For the second time in two weeks, family dining chain Bob Evans Farms (NASDAQ: BOBE ) is being taken to court over its decision to strip shareholders of their rights. Because the board of directors is clinging tenaciously to its seats as activist investors seek to chart a different course for the restaurant operator, it will have to defend its decision to adopt a requirement that an 80% supermajority is needed by shareholders before they can amend the company's bylaws.
Not only does Bob Evans run a nationwide string of restaurants, but it's also a vertically integrated company that sells packaged meats, potatoes, and other convenient meal ingredients not only to others but to its own restaurants as well. Hedge fund operator Sandell Asset Management claims the restaurant's shares are underperforming because it's weighed down by the dual nature of its businesses, and the resulting "conglomerate discount" is hurting both.
The BEF Foods division realized almost $377 million in sales in fiscal 2013 and anticipates growth of 10% to 15% this year. Packaged food represents 23% of the restaurateur's total revenues, yet it recorded $137 million in operating losses, causing a consolidated loss of $44 million for the year, a big swing from the $107 million profit the year before. While it will be raising prices this year to offset rising sow costs, it forecast non-GAAP earnings of $2.60 to $2.65 per share, slightly below its prior outlook. By spinning off the packaged-goods business, however, Sandell believes investors would benefit from management being more focused.
Management rejected the suggestion and in the process adopted the supermajority requirement. Two weeks ago, the hedge fund sued Bob Evans for the move and now the Oklahoma Firefighters Pension & Retirement System announced it, too, is taking the restaurant chain to court because of it. According to the complaint it filed last week, "When directors of a publicly traded company take such brazen action to render themselves immune from a consent solicitation, the only logical conclusion is that they are motivated by deceit and entrenchment."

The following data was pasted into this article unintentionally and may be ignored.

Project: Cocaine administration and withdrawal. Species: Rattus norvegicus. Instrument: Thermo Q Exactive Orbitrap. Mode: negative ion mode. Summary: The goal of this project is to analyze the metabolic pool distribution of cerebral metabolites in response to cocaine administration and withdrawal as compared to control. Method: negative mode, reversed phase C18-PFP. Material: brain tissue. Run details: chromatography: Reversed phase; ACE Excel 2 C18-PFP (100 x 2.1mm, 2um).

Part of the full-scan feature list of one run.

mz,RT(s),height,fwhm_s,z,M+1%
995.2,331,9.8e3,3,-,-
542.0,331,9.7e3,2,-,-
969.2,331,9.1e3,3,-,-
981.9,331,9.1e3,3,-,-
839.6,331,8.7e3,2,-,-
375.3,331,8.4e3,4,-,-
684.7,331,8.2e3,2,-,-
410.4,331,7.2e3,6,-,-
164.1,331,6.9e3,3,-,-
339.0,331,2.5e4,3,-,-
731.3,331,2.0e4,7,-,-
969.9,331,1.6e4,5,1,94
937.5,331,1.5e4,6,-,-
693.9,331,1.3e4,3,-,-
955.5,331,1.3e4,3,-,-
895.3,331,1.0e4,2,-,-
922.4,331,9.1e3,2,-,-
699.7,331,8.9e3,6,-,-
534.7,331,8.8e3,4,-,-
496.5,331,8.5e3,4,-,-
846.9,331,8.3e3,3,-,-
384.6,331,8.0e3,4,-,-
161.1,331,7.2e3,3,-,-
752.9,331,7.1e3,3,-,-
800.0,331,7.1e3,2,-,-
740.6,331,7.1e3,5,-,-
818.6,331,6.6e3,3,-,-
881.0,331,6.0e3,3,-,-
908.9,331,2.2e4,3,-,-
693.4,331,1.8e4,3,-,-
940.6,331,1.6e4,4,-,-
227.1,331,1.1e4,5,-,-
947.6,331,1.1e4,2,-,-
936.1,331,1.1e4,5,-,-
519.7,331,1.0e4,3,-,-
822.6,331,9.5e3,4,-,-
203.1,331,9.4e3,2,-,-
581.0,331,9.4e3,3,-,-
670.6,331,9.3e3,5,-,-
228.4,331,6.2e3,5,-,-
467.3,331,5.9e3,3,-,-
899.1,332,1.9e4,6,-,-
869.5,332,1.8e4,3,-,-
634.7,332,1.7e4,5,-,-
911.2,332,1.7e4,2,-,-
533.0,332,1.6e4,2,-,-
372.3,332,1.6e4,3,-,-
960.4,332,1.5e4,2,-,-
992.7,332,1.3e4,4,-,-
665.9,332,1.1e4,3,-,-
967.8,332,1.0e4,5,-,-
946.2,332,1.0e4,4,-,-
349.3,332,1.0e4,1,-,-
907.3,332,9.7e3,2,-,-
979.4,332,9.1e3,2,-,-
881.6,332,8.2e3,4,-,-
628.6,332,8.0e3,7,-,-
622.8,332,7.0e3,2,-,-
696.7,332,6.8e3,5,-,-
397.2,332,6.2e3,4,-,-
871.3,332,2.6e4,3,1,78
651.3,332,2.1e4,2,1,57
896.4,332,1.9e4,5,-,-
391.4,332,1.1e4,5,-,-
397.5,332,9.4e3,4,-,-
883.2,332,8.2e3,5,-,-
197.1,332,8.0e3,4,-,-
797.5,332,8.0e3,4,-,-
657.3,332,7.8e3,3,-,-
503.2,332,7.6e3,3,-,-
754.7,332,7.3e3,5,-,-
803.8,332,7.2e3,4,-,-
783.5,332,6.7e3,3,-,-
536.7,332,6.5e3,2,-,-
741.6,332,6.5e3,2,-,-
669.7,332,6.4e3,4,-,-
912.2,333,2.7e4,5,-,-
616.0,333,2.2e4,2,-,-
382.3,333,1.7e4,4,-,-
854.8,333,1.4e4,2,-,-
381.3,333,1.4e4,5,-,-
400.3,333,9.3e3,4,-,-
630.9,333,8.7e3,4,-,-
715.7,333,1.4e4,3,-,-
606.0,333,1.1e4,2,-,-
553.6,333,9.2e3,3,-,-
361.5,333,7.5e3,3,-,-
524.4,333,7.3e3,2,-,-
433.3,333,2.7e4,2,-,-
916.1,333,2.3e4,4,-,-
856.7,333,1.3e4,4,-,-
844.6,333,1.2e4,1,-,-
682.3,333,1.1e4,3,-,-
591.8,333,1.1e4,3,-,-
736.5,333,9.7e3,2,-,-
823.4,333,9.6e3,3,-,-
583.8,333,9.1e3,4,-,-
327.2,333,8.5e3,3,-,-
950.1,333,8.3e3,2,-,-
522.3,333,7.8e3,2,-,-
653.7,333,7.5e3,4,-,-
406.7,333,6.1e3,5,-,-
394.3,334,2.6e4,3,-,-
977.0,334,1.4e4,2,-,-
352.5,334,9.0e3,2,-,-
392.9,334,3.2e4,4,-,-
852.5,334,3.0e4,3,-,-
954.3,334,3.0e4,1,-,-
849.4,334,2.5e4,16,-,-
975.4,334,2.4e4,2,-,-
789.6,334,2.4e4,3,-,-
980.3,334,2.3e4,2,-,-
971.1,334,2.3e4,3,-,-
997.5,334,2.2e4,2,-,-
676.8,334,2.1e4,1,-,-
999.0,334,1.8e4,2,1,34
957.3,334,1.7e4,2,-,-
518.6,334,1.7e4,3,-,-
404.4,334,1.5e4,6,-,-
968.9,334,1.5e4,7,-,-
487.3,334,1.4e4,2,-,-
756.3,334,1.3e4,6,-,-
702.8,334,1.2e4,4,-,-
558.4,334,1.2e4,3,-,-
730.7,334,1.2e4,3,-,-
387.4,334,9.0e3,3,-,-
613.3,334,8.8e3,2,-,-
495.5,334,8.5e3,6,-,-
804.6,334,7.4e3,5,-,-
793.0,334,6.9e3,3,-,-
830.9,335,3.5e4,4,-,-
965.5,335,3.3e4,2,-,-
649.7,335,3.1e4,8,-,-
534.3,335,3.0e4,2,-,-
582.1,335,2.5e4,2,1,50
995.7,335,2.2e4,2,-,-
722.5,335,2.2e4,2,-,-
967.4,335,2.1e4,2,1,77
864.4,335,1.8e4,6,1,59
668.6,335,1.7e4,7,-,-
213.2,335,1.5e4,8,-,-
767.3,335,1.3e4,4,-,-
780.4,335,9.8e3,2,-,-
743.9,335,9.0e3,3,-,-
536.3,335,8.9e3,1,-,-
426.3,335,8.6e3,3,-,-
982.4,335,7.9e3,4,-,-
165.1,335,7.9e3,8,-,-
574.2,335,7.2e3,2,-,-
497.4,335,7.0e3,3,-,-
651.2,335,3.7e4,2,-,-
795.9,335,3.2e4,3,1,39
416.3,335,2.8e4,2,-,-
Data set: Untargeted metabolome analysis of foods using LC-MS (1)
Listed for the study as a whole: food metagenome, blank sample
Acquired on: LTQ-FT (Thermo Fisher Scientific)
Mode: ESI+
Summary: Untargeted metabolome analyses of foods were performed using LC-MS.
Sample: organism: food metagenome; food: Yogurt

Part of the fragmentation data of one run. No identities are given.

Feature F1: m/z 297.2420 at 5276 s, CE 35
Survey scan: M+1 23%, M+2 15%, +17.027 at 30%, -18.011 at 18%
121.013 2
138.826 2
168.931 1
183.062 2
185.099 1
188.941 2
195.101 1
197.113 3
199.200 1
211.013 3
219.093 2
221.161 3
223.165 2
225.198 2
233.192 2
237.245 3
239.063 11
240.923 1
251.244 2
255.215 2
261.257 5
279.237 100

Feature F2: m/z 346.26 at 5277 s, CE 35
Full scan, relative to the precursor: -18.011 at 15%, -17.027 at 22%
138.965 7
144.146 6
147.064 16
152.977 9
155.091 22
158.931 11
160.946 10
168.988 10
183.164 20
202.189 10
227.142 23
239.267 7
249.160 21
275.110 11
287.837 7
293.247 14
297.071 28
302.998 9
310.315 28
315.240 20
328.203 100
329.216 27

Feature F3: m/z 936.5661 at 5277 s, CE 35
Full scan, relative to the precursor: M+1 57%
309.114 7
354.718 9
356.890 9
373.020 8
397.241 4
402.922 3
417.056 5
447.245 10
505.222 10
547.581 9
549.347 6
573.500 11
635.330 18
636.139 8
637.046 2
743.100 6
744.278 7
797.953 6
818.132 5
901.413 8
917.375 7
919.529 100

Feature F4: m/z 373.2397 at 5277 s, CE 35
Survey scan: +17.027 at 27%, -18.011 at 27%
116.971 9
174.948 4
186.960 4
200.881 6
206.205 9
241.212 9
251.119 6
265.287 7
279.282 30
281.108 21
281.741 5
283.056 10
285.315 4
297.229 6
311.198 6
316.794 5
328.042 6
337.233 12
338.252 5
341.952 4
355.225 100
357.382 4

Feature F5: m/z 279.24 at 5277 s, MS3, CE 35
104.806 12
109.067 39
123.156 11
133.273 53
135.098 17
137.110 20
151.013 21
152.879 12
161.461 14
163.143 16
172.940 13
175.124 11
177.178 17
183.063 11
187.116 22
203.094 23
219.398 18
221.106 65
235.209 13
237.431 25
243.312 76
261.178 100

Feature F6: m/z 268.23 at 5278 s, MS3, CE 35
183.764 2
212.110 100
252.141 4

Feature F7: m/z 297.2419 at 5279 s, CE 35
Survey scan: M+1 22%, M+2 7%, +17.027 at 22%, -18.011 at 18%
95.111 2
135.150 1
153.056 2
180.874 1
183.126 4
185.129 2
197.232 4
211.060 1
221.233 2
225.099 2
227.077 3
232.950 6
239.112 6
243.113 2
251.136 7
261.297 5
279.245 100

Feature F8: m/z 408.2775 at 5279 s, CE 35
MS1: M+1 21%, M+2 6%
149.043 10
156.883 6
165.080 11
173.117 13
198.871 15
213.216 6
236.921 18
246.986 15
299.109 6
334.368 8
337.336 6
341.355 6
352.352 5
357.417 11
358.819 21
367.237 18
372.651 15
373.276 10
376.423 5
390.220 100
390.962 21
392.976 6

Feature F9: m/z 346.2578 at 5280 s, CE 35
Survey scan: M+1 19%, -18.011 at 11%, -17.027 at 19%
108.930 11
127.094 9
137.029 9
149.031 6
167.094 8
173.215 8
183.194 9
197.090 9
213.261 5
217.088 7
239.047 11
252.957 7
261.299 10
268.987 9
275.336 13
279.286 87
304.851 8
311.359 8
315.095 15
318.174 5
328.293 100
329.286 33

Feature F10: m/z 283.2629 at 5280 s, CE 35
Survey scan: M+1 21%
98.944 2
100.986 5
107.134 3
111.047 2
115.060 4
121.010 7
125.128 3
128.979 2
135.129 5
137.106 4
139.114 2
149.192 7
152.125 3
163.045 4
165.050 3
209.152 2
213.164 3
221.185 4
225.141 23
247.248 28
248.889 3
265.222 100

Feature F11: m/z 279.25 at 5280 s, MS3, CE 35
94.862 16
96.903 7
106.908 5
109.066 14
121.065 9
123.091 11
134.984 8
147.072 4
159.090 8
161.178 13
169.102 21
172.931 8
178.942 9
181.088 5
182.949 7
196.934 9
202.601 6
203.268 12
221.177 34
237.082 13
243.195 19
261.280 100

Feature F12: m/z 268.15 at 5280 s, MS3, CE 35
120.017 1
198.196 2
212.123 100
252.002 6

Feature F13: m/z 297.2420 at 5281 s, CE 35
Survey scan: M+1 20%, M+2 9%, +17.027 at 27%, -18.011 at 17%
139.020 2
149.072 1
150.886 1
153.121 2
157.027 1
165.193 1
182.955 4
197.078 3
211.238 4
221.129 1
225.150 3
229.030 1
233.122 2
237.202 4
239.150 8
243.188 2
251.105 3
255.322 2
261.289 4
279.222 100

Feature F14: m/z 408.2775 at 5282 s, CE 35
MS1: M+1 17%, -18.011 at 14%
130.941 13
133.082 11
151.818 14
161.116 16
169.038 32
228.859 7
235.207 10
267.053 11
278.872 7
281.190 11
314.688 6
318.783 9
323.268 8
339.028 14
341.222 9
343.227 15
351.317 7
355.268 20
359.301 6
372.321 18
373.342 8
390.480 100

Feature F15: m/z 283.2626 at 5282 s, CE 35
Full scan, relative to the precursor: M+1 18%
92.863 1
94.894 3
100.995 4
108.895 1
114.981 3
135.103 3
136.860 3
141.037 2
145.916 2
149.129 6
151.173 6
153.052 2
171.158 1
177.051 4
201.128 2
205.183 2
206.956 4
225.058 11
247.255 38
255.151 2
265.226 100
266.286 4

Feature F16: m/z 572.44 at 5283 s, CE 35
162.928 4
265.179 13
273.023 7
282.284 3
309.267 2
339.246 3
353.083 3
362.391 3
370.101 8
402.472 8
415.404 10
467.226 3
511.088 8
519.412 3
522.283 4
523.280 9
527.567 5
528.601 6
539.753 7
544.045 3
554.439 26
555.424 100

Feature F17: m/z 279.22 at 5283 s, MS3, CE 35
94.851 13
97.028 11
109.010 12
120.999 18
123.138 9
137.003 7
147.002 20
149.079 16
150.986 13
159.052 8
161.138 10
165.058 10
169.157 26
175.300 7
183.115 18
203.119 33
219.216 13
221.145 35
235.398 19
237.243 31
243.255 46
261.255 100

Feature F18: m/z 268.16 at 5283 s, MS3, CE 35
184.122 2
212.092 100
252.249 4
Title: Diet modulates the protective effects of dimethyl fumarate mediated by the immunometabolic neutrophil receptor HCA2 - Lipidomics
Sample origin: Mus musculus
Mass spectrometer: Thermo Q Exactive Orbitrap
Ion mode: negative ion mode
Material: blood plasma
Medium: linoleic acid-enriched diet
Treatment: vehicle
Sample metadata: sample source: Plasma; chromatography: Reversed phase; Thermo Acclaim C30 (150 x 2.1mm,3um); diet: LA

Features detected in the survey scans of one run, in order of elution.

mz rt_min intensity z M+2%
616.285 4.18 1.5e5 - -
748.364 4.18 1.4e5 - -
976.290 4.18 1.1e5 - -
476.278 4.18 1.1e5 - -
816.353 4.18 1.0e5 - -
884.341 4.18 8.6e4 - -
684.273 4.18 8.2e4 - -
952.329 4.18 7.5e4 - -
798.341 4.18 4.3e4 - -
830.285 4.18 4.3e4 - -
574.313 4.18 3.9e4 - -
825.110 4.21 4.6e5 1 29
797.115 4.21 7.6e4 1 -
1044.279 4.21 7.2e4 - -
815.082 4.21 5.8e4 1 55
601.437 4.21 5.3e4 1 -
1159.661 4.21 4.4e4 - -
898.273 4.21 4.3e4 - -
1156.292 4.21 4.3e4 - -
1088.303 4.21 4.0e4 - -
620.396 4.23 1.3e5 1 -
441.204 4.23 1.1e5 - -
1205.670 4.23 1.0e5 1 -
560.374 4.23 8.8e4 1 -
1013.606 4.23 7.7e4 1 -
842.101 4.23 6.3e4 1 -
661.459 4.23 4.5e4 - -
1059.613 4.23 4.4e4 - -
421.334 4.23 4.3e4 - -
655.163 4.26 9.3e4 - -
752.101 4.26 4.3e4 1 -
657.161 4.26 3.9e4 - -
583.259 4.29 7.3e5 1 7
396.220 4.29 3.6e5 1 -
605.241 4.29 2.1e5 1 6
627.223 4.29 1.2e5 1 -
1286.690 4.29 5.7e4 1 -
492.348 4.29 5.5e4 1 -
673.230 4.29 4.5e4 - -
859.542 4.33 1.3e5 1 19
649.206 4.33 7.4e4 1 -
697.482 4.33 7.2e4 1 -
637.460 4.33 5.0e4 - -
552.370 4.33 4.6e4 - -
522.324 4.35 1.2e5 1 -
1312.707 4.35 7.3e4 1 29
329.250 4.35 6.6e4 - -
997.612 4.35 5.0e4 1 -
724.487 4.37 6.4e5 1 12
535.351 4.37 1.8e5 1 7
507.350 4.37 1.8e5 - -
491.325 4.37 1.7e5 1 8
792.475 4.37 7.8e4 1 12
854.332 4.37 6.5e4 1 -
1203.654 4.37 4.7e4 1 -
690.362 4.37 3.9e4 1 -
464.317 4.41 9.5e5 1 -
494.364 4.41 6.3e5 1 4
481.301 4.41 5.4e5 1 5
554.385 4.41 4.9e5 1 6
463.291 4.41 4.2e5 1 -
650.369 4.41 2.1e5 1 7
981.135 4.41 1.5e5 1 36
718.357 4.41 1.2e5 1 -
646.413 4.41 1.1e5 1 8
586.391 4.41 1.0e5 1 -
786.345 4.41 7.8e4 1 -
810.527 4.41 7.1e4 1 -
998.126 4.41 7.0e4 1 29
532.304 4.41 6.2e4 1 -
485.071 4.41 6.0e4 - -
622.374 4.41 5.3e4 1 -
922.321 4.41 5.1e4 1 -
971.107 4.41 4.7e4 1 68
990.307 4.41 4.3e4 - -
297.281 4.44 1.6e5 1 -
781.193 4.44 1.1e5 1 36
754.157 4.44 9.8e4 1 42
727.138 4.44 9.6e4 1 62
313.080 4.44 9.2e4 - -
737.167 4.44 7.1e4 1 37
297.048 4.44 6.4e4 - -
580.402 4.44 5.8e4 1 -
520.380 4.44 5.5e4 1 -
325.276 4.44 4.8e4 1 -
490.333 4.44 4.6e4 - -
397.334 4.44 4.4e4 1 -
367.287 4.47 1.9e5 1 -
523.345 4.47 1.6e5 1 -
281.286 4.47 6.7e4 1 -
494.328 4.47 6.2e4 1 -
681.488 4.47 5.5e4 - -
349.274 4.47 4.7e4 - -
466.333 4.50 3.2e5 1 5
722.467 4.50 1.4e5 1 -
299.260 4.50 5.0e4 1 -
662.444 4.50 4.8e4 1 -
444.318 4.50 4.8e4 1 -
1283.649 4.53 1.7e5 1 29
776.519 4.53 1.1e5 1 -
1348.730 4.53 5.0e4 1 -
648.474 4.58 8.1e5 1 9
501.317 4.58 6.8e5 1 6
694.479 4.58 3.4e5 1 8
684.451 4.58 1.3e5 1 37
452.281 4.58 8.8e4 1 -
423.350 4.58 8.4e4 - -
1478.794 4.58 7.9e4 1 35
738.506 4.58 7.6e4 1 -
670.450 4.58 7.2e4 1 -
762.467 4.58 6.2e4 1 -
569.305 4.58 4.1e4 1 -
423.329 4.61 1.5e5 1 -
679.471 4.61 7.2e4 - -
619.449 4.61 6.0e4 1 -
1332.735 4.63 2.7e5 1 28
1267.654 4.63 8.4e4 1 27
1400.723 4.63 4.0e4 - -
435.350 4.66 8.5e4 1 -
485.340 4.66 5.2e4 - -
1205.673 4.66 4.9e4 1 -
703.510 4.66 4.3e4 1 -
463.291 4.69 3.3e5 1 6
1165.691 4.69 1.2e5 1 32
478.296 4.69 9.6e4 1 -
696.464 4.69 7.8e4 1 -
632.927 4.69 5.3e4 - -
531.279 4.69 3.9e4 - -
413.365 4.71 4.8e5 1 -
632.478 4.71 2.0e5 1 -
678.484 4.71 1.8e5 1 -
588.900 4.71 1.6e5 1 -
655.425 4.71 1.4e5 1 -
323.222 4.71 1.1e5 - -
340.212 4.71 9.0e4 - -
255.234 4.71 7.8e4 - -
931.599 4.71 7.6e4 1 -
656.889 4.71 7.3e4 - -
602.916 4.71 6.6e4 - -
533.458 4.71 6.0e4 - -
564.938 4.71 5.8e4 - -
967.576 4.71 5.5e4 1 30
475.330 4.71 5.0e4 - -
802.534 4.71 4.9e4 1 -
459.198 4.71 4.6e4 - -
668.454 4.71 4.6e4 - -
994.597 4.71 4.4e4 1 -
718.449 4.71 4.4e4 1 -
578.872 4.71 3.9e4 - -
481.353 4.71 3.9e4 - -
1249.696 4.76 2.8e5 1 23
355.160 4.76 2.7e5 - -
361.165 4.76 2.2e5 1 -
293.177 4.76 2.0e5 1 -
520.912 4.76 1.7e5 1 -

Family and casual-dining restaurants have been a target-rich environment for activist investors because they've largely been lagging other growth-oriented concepts like fast food and fast casual. Darden Restaurants is in a bit of a pitched battle with two hedge funds ganging up on it over its plans to spin off the Red Lobster chain. Their complaint is that the strategic realignment doesn't go far enough and they want the Olive Garden chain included in the spinoff as well as the creation of a real estate investment trust to hold its far-flung property portfolio. Darden management is also pushing back against the proposals.
With Cracker Barrel, which like Bob Evans operates a dual restaurant-packaged goods business and is being pestered by Biglari Holdings' Sardar Biglari, the complaint there isn't to split the company up but rather to pay out more money to shareholders. Cracker Barrel, however, may have worn down its critic, as Biglari recently asked the restaurant operator to buy him out and let him go away.
Bob Evans isn't so fortunate. The board has been acting imperiously for some time, as the pension fund notes that even though shareholders in 2011 met the 80% supermajority requirement the chain had imposed and voted to eliminate it, the board reinstated the rule anyway later on.
Shares of Bob Evans Farms have lost a fifth of their value over the past few months as management has pushed back against the proposal, and with investors lining up to take a swing at the board for its regal air, we may see the stock led to the guillotine to shave off more than a few more points from its neck.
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